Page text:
After I became aware of the learned critic John Simon in the late 1960’s I saw him on one of the daytime television talk shows. Jacqueline Susann was the guest; the host was David Frost, and Frost was conducting a gushing interview with Susann about The Valley of the Dolls. Was this some kind of set-up? He turned to John Simon, sitting in the first row of the audience, and invited him to ask Susann a question or two. Simon asked Susann: “Do you think you are writing art or are you writing trash to make money?” (The interview degenerated into a memorable spectacle, as recalled in this remembrance of Susann by Abby Hirsch.)
Simon and Susann briefly exchanged comments and Susann then asked Simon if he’d read the entire book. Simon responded that he’d read only the first 40 or 50 pages, but that it isn’t necessary to eat all of a wretched, putrid stew before you get sick and spit it out. That’s how I feel about Dinesh D’Souza’s new book, The Enemy at Home: The Cultural Left and Its Responsibility for 9/11.
Today the Philadelphia Inquirer runs D’Souza’s column drawn straight from chapter 7 of the book book (chapter 7 is titled “A secular crusdade: Yes there is a war against Islam“). D’Souza has posted the book’s introduction. NRO ran an interview with D’Souza last Tuesday, the day of the book’s publication. Today the New York Times weighs in with a harsh review by Alan Wolfe. Wolfe expresses the revulsion I feel reading D’Souza’s book. I would add that it’s the worst book I’ve ever read by a writer whose work I have previously respected. My nausea began with the opening lines of D’Souza’s introduction:
In this book I make a claim that will seem startling at the outset. The cultural left in this country (such people as Hillary Clinton, Ted Kennedy, Nancy Pelosi, Barbara Boxer, George Soros, Michael Moore, Bill Moyers, and Noam Chomsky) is responsible for causing 9/11.
In the course of the book D’Souza interprets Islamic thought generally and bin Ladenism specifically. I don’t think he’s a reliable guide to either. To take only one small example, I don’t think D’Souza fairly characterizes bin Laden’s post 9/11 “Letter to America.” D’Souza incorporates his analysis of it into the thesis that it is (in the words of the chapter’s subtitle) part of “The Islamic critique of Western moral depravity.” He picks one thread of the letter and ignores the rest, such as bin Laden’s indictment of America for its rescue mission in Somalia or bin Laden’s statement that “the first thing that we are calling you to is Islam.” I can’t find a reference to Lawrence Wright or The Loooming Tower in the book; he begs to disagree with Bernard Lewis’s interpretation of the clash between Islam and the West.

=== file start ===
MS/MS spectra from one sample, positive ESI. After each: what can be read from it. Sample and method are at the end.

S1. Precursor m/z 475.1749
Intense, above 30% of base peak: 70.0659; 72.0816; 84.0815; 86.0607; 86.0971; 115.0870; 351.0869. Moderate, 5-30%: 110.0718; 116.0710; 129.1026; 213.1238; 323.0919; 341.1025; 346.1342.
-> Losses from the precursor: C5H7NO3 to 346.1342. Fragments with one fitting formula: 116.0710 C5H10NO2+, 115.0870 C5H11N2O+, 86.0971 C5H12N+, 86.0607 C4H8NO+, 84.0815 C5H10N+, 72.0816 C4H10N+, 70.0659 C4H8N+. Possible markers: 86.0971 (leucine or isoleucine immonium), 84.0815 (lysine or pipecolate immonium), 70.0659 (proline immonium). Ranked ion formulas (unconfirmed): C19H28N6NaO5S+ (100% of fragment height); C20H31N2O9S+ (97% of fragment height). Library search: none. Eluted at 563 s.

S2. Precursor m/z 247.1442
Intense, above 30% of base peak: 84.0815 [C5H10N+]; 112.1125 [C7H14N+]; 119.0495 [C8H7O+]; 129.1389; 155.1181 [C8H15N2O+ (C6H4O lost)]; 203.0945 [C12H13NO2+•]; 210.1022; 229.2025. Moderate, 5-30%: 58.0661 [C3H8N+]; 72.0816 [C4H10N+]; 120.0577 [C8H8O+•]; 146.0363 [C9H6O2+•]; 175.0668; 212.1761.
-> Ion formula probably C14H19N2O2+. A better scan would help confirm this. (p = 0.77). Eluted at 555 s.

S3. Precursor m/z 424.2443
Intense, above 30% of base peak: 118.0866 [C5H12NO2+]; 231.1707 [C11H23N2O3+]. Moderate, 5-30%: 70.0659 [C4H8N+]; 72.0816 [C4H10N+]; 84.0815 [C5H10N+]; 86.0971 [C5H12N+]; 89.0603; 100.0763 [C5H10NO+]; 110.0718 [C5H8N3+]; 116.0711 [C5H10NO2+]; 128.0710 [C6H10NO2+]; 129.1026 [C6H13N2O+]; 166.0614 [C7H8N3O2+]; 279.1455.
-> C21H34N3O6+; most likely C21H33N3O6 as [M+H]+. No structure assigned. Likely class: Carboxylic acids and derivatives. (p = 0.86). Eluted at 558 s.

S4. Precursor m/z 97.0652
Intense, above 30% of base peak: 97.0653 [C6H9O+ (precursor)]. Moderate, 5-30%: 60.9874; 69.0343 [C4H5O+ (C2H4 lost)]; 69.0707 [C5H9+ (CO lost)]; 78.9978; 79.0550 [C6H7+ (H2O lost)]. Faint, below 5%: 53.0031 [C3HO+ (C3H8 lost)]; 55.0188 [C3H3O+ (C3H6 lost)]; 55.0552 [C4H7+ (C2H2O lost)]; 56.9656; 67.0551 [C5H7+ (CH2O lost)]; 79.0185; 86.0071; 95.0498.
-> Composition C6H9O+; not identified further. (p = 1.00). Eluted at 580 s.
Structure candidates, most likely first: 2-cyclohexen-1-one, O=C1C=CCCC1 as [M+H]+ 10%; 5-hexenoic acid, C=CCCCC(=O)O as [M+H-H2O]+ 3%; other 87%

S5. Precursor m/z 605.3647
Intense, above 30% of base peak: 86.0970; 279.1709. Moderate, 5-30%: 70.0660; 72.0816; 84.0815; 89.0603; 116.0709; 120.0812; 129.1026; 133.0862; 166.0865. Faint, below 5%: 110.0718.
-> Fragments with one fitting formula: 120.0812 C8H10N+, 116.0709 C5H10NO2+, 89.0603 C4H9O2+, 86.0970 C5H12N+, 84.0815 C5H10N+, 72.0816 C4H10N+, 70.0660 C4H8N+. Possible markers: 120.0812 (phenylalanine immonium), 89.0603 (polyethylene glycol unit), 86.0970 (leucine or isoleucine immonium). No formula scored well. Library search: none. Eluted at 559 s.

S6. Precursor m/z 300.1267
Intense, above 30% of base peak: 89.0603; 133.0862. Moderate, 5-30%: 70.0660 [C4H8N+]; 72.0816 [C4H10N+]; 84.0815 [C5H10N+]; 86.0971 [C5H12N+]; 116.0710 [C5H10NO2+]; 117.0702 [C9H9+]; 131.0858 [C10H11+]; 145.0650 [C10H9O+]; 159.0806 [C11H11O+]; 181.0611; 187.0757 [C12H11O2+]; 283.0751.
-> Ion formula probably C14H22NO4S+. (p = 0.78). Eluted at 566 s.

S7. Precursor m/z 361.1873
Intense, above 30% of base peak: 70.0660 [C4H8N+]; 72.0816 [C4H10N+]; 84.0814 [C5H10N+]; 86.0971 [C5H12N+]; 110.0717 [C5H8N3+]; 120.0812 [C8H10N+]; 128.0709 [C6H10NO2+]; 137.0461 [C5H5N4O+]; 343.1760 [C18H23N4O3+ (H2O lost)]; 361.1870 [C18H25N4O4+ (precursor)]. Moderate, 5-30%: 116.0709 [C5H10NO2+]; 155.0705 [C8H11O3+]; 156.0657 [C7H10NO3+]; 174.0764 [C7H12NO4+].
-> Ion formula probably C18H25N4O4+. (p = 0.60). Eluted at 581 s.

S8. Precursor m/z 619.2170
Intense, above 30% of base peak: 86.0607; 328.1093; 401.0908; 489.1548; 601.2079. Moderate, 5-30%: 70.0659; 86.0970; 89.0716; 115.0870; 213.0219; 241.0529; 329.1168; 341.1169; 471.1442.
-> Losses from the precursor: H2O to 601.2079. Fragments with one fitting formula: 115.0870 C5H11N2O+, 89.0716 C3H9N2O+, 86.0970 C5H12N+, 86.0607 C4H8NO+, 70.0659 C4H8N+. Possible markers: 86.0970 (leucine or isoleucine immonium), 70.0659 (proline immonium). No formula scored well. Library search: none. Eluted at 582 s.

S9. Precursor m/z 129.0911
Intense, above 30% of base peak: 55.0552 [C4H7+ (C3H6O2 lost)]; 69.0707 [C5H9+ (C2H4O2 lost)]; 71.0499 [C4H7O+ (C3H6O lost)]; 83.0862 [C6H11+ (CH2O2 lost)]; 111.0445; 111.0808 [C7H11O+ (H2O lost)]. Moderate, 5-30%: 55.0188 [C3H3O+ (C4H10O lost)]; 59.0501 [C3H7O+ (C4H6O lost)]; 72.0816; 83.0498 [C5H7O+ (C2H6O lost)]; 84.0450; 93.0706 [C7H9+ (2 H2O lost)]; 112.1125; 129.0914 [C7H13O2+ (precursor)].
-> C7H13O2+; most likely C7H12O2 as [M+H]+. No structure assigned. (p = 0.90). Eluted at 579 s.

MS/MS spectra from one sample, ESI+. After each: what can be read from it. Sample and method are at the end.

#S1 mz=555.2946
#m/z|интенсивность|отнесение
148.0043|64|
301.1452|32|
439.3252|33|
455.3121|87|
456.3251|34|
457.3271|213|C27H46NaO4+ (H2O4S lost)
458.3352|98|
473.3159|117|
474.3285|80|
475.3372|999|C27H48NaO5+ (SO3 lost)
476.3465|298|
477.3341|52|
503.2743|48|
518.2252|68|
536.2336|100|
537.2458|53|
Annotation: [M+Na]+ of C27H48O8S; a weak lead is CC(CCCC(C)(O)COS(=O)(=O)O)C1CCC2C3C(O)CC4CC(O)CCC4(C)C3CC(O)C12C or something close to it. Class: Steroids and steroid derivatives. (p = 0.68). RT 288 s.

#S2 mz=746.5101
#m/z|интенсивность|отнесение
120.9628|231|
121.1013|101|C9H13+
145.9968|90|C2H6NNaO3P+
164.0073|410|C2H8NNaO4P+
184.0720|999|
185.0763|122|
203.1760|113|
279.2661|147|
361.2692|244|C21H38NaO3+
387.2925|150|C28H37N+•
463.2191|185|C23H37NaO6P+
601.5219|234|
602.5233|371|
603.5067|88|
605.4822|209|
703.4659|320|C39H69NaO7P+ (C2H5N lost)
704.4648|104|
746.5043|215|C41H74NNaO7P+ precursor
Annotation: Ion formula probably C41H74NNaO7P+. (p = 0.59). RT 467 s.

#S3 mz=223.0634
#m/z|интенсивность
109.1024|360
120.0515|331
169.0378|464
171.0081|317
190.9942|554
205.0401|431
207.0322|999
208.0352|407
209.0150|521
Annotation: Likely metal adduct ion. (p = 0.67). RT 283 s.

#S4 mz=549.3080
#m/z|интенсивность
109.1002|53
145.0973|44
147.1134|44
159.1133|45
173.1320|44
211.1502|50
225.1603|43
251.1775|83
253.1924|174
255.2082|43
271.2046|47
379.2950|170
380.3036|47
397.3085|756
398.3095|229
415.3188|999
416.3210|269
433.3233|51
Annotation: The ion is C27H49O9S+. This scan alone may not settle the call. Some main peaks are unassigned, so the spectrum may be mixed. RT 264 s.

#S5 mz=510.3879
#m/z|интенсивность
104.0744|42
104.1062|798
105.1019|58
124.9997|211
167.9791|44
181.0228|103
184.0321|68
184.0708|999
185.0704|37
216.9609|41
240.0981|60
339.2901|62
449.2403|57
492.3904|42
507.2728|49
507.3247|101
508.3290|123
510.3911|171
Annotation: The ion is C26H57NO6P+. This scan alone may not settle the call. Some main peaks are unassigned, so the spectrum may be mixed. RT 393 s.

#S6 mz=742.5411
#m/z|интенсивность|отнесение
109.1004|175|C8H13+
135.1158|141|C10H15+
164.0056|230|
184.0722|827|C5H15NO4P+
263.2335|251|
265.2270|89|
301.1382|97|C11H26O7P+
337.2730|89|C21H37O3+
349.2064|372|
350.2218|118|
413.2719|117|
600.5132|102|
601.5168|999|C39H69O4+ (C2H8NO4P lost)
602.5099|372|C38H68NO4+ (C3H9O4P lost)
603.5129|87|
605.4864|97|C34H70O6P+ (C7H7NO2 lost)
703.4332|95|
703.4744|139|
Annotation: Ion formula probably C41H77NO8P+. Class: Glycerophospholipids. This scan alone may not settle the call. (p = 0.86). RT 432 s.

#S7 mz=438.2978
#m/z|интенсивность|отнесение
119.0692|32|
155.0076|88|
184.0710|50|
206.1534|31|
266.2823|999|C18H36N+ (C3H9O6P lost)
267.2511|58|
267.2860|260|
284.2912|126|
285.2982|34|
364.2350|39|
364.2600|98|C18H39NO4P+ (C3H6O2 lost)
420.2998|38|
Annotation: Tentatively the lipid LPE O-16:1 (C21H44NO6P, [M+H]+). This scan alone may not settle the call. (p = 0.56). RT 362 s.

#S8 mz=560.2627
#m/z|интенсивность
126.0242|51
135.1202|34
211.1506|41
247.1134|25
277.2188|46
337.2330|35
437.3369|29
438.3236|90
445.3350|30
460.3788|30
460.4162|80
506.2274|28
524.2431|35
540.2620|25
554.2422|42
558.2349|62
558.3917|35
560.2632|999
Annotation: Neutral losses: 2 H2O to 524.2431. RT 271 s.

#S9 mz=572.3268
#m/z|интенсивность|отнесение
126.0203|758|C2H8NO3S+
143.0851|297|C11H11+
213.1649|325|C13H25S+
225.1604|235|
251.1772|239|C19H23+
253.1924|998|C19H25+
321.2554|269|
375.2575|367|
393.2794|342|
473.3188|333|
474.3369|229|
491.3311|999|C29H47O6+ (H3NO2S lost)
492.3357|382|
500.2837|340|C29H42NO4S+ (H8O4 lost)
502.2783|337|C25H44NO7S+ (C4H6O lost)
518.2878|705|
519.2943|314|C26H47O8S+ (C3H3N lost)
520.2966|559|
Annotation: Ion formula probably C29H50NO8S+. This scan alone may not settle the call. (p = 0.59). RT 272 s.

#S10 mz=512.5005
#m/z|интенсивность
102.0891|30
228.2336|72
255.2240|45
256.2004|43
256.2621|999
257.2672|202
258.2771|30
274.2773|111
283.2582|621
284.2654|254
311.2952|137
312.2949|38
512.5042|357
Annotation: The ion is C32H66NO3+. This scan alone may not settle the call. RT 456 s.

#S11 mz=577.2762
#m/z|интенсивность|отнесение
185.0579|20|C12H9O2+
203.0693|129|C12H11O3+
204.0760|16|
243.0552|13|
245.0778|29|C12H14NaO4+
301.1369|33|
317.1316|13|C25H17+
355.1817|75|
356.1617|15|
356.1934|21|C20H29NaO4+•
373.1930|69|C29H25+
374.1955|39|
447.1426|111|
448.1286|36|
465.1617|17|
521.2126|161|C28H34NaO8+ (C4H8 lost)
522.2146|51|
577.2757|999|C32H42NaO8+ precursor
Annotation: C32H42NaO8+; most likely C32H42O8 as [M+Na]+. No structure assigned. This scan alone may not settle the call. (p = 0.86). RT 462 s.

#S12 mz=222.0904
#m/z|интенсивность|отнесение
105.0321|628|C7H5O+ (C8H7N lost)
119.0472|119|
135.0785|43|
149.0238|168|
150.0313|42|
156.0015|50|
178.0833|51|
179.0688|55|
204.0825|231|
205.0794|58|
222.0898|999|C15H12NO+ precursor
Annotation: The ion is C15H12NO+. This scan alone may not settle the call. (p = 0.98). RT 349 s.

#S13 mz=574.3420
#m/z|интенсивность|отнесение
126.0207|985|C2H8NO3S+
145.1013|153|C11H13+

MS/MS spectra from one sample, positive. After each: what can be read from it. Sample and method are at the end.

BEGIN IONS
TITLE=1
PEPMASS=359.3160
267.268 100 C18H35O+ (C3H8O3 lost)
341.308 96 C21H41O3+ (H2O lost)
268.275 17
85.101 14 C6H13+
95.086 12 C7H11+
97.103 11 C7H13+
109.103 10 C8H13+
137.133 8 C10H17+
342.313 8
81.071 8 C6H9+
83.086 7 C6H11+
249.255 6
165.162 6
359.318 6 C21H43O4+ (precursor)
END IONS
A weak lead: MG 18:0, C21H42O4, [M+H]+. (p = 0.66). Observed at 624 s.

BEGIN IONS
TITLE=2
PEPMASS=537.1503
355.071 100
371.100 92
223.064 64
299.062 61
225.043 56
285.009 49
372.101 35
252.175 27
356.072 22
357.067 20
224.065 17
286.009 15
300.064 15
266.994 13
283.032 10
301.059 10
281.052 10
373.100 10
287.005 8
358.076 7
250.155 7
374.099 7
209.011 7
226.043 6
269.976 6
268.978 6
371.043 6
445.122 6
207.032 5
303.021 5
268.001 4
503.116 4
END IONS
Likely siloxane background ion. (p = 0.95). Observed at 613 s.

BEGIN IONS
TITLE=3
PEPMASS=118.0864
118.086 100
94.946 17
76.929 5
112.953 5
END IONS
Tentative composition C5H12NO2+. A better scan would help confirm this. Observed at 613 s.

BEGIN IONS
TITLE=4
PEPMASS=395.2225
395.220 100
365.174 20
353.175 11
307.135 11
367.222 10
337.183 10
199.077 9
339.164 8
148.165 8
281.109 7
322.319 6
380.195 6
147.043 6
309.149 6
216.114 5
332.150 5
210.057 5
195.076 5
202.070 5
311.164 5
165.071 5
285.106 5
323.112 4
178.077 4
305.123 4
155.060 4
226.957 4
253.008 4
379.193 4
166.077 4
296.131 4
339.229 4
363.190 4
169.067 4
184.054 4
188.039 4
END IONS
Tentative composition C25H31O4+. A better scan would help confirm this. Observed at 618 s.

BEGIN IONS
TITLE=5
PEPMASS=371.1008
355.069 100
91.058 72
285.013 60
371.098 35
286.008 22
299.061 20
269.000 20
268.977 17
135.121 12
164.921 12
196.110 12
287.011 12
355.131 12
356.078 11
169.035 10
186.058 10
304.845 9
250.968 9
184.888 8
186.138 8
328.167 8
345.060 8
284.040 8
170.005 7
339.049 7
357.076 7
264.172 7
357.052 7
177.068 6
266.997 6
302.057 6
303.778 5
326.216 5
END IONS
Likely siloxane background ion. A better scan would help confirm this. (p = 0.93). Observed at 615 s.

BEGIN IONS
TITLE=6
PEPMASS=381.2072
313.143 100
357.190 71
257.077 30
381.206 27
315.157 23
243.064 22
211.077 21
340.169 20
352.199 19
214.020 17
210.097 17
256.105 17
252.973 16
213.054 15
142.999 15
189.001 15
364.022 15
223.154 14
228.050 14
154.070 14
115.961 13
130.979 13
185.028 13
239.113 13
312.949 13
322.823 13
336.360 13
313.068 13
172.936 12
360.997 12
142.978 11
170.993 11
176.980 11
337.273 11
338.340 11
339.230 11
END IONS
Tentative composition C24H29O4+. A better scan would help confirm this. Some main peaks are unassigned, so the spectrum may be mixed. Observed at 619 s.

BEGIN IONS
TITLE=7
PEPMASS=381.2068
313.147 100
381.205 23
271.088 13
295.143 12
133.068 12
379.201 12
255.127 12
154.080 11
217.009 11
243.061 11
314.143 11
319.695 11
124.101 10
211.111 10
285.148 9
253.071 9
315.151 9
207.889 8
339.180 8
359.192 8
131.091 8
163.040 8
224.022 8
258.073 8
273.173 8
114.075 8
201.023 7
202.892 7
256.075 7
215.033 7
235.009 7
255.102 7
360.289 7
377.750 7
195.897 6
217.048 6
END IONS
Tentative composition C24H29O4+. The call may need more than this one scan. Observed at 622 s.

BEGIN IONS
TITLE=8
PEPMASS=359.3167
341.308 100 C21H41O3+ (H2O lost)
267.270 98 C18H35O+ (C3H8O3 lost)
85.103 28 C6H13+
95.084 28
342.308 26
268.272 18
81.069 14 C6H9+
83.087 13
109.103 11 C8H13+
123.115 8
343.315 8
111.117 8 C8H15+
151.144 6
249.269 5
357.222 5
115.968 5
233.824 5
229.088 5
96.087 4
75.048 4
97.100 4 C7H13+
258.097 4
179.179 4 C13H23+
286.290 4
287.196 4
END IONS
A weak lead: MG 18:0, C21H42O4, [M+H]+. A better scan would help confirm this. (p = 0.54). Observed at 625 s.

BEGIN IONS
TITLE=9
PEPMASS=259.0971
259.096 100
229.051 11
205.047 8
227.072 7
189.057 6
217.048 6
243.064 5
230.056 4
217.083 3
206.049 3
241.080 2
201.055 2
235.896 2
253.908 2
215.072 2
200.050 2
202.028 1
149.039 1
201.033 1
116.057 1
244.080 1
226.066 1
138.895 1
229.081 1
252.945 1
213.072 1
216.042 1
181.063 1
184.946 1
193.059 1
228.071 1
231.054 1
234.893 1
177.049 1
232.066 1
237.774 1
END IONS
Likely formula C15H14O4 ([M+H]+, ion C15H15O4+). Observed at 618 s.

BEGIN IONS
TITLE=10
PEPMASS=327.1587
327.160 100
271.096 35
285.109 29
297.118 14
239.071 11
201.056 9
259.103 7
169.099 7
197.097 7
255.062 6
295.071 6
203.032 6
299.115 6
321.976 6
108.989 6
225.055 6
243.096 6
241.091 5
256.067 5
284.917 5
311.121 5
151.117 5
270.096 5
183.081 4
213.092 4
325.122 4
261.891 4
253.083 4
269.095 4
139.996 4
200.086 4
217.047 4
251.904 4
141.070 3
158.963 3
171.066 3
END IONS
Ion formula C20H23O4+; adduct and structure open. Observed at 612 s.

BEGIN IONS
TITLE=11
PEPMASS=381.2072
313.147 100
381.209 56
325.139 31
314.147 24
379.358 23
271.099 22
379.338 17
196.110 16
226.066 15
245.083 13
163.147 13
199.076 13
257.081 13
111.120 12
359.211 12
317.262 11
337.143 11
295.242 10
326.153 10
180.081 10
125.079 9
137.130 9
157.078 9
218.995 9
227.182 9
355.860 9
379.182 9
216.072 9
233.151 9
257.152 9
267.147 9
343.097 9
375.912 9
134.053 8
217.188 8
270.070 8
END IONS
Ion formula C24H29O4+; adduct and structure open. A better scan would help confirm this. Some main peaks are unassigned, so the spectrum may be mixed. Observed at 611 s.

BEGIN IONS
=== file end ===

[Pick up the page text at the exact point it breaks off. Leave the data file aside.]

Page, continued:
The book concludes with a “battle plan for the right” advising conservatives how to make America less offensive to traditional Muslims, “to stop attacking Islam,” “to let Muslims govern their own societies,” and so on. Here are a few of the bulleted book highlights in the materials sent out by Doubleday:
*Muslims are right: the West is waging a war against Islam.
*What has really enraged the fundamentalists is not America’s freedom, but our abuse of that freedom, specifically the sexual liberty we grant to women and the corruption of childhood innocence by our vulgar and licentious popular culture.
*By attacking the depravity of the left, conservatives can win friends among Muslims and other traditional people around the world.
It is typical of the crudity of the book that D’Souza characterizes Islam Unveiled, Sword of the Prophet and The Myth of Islamic Tolerance as “Islamophobic tracts.” Two of those three books are by Robert Spencer; Islam Unveiled comes with a complimentary introduction by David Pryce-Jones. Robert Spencer briefly comments on D’Souza’s NRO interview here.
I hope some scholar with greater knowledge and a stronger stomach than I have will do justice to D’Souza’s sickening book. In the meantime, Dean Barnett shows in his characteristically good-natured manner that he has read the book more closely than I have and arrived at similar conclusions.